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RE: [RC] Equitation Tip of the Day - Smith, Dave

Thanks Don:  I too am not sure what you mean by "bicycle thing," but
while sitting, I usually just let my legs hang loose, I allow the horse
to lift me and use just a bit of leg on the way down.  When I watch
others post, they seem to be standing almost upright before coming down.
I never get that high off the saddle.  I'll pay attention to how my
saddle might be rocking.  I use a Parelli Theraflex pad and I think the
constant inflation and expiration of air prevents the saddle from
rocking too much and grinding against him.  Thus far, after a ride, his
back has not been sored. Still, I'm a heavy weight and my mustang is not
particularly big, barely 15 hh and probably about 1,000 lbs. so I worry
that sitting the trot might not be good for him.  I like your suggestion
about varying the speed of the trot so that at times I will be doing
full postings.  Thanks for the info.  --Dave 

-----Original Message-----
From: ridecamp-owner@xxxxxxxxxxxxxxxxx
[mailto:ridecamp-owner@xxxxxxxxxxxxxxxxx] On Behalf Of Don Huston
Sent: Tuesday, July 31, 2007 12:36 PM
To: ridecamp@xxxxxxxxxxxxx
Subject: RE: [RC] Equitation Tip of the Day

Hello Dave,
I'm not Kat and I don't equitate :-[ (you ladies do ride nice) but I 
do know how to make my horse's back sore. My guy also has a smooth 
slow jog but if I start doing the "bicycle thing" with my feet in the 
stirrups and sitting then I'm grinding the saddle back and forth and 
it makes his skin tender. As long as I keep my legs still and flex in 
the gut or lightly post we do fine. I also try to mix up the gates 
and style so we don't overdo any particular muscle group but 
currently I only have 2 muscle groups left....old and flabby....I'm 
sure that my horse would agree. :'(
Don Huston

At 11:43 AM 7/31/2007 Tuesday, you wrote:
Question for Kat:  My mustang has a relatively slow trot that he seems
most comfortable in.  At this particular gait, his trot is so smooth
that I can "sit" with just a very minimal amount of "posting."  When he
speeds up, I do post, but he seems to be able to go forever in the
slower version.  I wonder whether I might be working his back too hard
when I sit his slow trot. What do you think?  --Dave

-----Original Message-----
From: ridecamp-owner@xxxxxxxxxxxxxxxxx
[mailto:ridecamp-owner@xxxxxxxxxxxxxxxxx] On Behalf Of k s swigart
Sent: Monday, July 30, 2007 4:22 PM
To: Ridecamp
Subject: [RC] Equitation Tip of the Day

Angie said:

P.S.S. If some riding professional like Kat wants
to start an "equitation tip of the day" I'll sure read it!

The muscles that develop strength and elasticity if you are riding
"correctly" are your lower back and your inner thigh.  Pretty much all
the other muscles are passive (be used no more than if you were
standing).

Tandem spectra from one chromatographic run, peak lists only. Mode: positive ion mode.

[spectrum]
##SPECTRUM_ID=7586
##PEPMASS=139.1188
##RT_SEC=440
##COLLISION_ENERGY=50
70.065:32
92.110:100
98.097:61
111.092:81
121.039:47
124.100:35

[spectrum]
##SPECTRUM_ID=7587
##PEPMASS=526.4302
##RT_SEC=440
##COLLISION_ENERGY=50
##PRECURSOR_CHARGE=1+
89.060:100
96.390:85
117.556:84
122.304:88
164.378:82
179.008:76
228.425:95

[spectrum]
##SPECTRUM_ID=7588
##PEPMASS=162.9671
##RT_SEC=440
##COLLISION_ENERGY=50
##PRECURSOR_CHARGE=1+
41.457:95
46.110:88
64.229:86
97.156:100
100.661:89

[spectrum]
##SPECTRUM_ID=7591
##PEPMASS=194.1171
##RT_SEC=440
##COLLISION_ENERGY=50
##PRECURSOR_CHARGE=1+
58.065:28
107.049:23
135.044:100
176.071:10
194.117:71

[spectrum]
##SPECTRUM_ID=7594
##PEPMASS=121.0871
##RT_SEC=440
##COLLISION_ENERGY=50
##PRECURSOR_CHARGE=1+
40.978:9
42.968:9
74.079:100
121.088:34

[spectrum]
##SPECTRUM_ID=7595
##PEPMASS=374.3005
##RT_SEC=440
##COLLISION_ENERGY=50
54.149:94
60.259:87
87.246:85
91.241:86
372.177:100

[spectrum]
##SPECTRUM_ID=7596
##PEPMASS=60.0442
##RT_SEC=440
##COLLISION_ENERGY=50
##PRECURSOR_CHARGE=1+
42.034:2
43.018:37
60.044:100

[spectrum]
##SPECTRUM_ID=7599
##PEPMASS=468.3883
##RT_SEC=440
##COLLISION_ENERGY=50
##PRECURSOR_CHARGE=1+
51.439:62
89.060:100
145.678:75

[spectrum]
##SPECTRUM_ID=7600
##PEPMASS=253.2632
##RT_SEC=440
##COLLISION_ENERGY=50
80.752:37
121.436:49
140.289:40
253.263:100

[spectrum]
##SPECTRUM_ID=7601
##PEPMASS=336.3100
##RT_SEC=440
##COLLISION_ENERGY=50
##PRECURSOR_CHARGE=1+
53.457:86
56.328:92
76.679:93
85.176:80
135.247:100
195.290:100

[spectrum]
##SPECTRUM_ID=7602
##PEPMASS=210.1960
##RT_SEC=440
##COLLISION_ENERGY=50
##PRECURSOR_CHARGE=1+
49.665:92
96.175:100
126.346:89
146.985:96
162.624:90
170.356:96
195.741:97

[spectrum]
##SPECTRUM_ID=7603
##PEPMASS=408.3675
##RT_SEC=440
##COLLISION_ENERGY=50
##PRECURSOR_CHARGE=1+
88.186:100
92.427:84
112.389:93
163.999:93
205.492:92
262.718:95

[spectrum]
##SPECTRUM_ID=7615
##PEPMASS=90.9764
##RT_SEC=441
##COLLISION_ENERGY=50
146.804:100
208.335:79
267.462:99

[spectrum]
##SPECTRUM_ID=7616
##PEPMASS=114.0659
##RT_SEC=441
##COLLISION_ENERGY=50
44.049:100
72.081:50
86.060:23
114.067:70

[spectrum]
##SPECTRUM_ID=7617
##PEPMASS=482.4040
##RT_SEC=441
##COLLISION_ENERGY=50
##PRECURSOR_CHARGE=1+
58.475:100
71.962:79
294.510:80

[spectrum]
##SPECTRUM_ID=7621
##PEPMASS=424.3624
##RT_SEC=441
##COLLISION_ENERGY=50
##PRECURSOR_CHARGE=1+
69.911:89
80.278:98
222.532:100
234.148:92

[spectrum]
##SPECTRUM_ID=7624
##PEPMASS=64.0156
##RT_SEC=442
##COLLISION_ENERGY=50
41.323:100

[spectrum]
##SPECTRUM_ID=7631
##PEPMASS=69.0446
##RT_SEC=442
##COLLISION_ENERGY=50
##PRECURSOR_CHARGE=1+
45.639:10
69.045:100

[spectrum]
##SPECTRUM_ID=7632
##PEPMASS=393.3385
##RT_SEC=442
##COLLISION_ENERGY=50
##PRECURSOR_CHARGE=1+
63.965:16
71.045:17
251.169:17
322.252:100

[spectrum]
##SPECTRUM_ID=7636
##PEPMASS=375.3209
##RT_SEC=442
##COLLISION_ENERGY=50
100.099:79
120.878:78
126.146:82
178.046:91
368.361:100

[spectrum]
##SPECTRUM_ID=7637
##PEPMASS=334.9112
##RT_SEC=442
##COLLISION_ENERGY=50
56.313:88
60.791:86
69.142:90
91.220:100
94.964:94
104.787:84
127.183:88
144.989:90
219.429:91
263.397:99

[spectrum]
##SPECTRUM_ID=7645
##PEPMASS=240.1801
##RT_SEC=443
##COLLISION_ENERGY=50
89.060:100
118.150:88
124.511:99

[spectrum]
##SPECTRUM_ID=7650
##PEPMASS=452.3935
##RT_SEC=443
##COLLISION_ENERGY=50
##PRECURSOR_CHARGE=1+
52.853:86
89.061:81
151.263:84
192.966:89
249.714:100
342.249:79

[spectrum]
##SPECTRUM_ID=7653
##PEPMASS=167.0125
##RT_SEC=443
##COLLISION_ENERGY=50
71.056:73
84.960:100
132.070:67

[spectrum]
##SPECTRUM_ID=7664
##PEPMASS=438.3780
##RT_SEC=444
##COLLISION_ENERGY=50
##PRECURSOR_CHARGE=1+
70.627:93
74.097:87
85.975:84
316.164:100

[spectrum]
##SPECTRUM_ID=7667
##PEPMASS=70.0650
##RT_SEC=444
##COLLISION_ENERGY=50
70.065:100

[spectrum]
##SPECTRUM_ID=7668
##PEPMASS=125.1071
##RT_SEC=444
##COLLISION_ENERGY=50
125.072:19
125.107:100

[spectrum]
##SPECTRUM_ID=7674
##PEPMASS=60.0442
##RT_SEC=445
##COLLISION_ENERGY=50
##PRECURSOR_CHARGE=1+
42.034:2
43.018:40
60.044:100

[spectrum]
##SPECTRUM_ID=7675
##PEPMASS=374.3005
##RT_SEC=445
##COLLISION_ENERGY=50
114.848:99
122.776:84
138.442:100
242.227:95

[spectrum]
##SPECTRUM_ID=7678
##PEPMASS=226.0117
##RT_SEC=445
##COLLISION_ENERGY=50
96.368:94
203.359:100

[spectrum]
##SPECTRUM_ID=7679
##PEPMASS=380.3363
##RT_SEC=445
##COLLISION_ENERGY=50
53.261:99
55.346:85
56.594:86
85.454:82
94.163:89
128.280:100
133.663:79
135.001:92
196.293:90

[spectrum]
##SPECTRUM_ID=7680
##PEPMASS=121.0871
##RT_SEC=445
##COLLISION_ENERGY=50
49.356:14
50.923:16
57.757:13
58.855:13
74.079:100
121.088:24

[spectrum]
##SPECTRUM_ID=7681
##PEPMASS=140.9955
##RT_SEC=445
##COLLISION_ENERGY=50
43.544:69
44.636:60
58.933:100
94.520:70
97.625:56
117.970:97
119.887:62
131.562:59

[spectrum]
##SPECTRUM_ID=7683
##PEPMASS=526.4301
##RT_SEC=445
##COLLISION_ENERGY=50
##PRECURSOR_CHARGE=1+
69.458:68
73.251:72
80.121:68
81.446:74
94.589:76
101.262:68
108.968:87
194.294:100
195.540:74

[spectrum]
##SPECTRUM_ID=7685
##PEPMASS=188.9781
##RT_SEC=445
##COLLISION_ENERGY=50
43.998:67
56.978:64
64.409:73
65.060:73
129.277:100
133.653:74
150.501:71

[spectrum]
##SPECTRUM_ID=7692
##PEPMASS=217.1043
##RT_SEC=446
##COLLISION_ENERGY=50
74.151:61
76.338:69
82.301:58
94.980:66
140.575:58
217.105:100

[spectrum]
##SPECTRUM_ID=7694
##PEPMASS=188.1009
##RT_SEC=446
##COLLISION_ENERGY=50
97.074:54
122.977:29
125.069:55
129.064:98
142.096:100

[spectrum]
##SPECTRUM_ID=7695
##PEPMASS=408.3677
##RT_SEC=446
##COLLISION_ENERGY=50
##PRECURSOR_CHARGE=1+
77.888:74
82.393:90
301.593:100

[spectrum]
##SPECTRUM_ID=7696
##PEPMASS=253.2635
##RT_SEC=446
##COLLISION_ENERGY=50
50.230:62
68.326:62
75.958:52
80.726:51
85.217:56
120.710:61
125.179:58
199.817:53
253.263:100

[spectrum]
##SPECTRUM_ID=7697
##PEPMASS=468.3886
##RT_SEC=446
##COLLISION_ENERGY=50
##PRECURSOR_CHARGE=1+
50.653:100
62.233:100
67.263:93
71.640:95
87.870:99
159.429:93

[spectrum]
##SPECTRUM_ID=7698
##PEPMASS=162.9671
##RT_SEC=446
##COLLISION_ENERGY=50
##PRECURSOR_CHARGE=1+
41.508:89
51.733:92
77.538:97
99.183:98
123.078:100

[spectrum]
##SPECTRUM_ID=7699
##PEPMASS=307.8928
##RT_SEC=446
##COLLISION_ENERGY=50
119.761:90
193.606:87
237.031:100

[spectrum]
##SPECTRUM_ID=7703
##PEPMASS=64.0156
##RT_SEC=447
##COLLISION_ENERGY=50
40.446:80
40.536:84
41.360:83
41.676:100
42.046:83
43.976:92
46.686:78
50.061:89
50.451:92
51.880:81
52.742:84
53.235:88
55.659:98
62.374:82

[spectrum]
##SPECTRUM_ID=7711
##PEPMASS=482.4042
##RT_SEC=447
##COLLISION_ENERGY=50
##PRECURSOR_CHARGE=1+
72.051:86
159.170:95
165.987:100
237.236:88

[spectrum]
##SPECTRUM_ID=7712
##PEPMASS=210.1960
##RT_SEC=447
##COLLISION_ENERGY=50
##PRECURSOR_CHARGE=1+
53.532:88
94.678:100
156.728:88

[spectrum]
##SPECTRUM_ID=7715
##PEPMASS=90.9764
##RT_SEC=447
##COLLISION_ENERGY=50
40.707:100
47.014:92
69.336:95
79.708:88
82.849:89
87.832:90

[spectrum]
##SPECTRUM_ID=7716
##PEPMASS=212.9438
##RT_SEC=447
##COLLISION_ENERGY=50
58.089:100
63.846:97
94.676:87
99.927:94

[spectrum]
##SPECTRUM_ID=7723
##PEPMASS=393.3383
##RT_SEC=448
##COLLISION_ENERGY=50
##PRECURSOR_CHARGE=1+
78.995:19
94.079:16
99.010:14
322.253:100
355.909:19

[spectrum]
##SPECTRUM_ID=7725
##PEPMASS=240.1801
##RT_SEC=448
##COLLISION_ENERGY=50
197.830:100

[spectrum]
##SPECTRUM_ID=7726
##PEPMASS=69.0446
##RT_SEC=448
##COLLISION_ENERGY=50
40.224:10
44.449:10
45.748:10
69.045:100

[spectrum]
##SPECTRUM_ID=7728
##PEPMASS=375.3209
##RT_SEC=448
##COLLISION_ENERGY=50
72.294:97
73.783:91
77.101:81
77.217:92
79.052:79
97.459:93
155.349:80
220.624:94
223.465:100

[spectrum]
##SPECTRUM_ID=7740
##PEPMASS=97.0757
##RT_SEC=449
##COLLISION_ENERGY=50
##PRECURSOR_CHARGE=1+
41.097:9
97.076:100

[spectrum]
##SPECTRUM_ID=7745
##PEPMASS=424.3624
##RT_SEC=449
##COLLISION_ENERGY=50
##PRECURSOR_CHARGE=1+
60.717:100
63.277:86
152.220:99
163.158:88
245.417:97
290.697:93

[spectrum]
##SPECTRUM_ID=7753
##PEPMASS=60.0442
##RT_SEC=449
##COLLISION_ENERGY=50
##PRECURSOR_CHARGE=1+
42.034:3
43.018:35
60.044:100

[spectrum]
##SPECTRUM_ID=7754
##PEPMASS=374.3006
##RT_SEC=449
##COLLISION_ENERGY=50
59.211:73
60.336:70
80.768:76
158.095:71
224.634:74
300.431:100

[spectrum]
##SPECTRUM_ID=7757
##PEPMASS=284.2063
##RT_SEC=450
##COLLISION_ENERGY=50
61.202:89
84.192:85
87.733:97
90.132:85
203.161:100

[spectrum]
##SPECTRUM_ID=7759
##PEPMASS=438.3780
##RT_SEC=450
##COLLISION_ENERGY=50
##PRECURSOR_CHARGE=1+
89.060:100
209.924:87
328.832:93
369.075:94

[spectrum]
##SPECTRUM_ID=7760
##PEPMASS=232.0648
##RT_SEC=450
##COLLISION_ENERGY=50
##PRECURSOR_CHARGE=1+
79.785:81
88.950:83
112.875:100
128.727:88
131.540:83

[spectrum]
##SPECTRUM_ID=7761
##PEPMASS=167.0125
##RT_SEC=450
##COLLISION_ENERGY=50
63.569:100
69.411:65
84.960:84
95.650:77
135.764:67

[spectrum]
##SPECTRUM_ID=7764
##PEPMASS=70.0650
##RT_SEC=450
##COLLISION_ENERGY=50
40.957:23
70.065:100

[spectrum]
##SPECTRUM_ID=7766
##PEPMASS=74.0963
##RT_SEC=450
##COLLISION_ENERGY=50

Posting should require very little effort, it is the thrust of the
horse
that pushes you up and gravity that brings you back down.

Your inner thigh allows you to apply leg aids, and your lower back
allows you to apply weight and rein aids.  If you are developing strong
arms to apply the rein aids, you are pulling with your arms, which,
when
riding correctly you shouldn't be doing (the reins are HELD with the
lower back, not pulled on with the arms).

For me, who spends my whole day riding, the only thing that requires
effort and wears me out is saddling and unsaddling the horses.  If I
had
a groom to take care of the tacking up and untacking (which many
professionals do), then my job would be easy.

All of this assumes that you have a horse that is sufficiently well
trained that it is carrying itself "correctly."  Some horses will beat
the tar out of you because they have not yet learned self-carriage...or
they don't have the strength and endurance to maintain it for the
distance travelled.

If both the horse and rider know it, movement is pretty effortless.  If
the rider knows it but the horse doesn't, then the movement is a
conditioning exercise and requires a little more effort from the rider.
If the horse knows it but the rider doesn't, the rider can mess up the
horse a little bit, but it is still going to be less work than....

If neither the rider nor the horse knows how to do it.  In which case
they are both going to get beat to all hell.

kat
Orange County, Calif.
:)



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-----------------
 Ridecamp is a service of Endurance Net, http://www.endurance.net.
 Information, Policy, Disclaimer: http://www.endurance.net/Ridecamp
 Subscribe/Unsubscribe http://www.endurance.net/ridecamp/logon.asp

 Ride Long and Ride Safe!!

-----------------

Don Huston at cox dot net
SanDiego, Calif  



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Ridecamp is a service of Endurance Net, http://www.endurance.net.
Information, Policy, Disclaimer: http://www.endurance.net/Ridecamp
Subscribe/Unsubscribe http://www.endurance.net/ridecamp/logon.asp

Ride Long and Ride Safe!!

=-=-=-=-=-=-=-=-=-=-=-=-=-=-=-=-=-=-=-=-=-=-=-=-=-=-=-=-=-=-=-=-=-=-=


=-=-=-=-=-=-=-=-=-=-=-=-=-=-=-=-=-=-=-=-=-=-=-=-=-=-=-=-=-=-=-=-=-=-
Ridecamp is a service of Endurance Net, http://www.endurance.net.
Information, Policy, Disclaimer: http://www.endurance.net/Ridecamp
Subscribe/Unsubscribe http://www.endurance.net/ridecamp/logon.asp

Ride Long and Ride Safe!!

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RE: [RC] Equitation Tip of the Day, Don Huston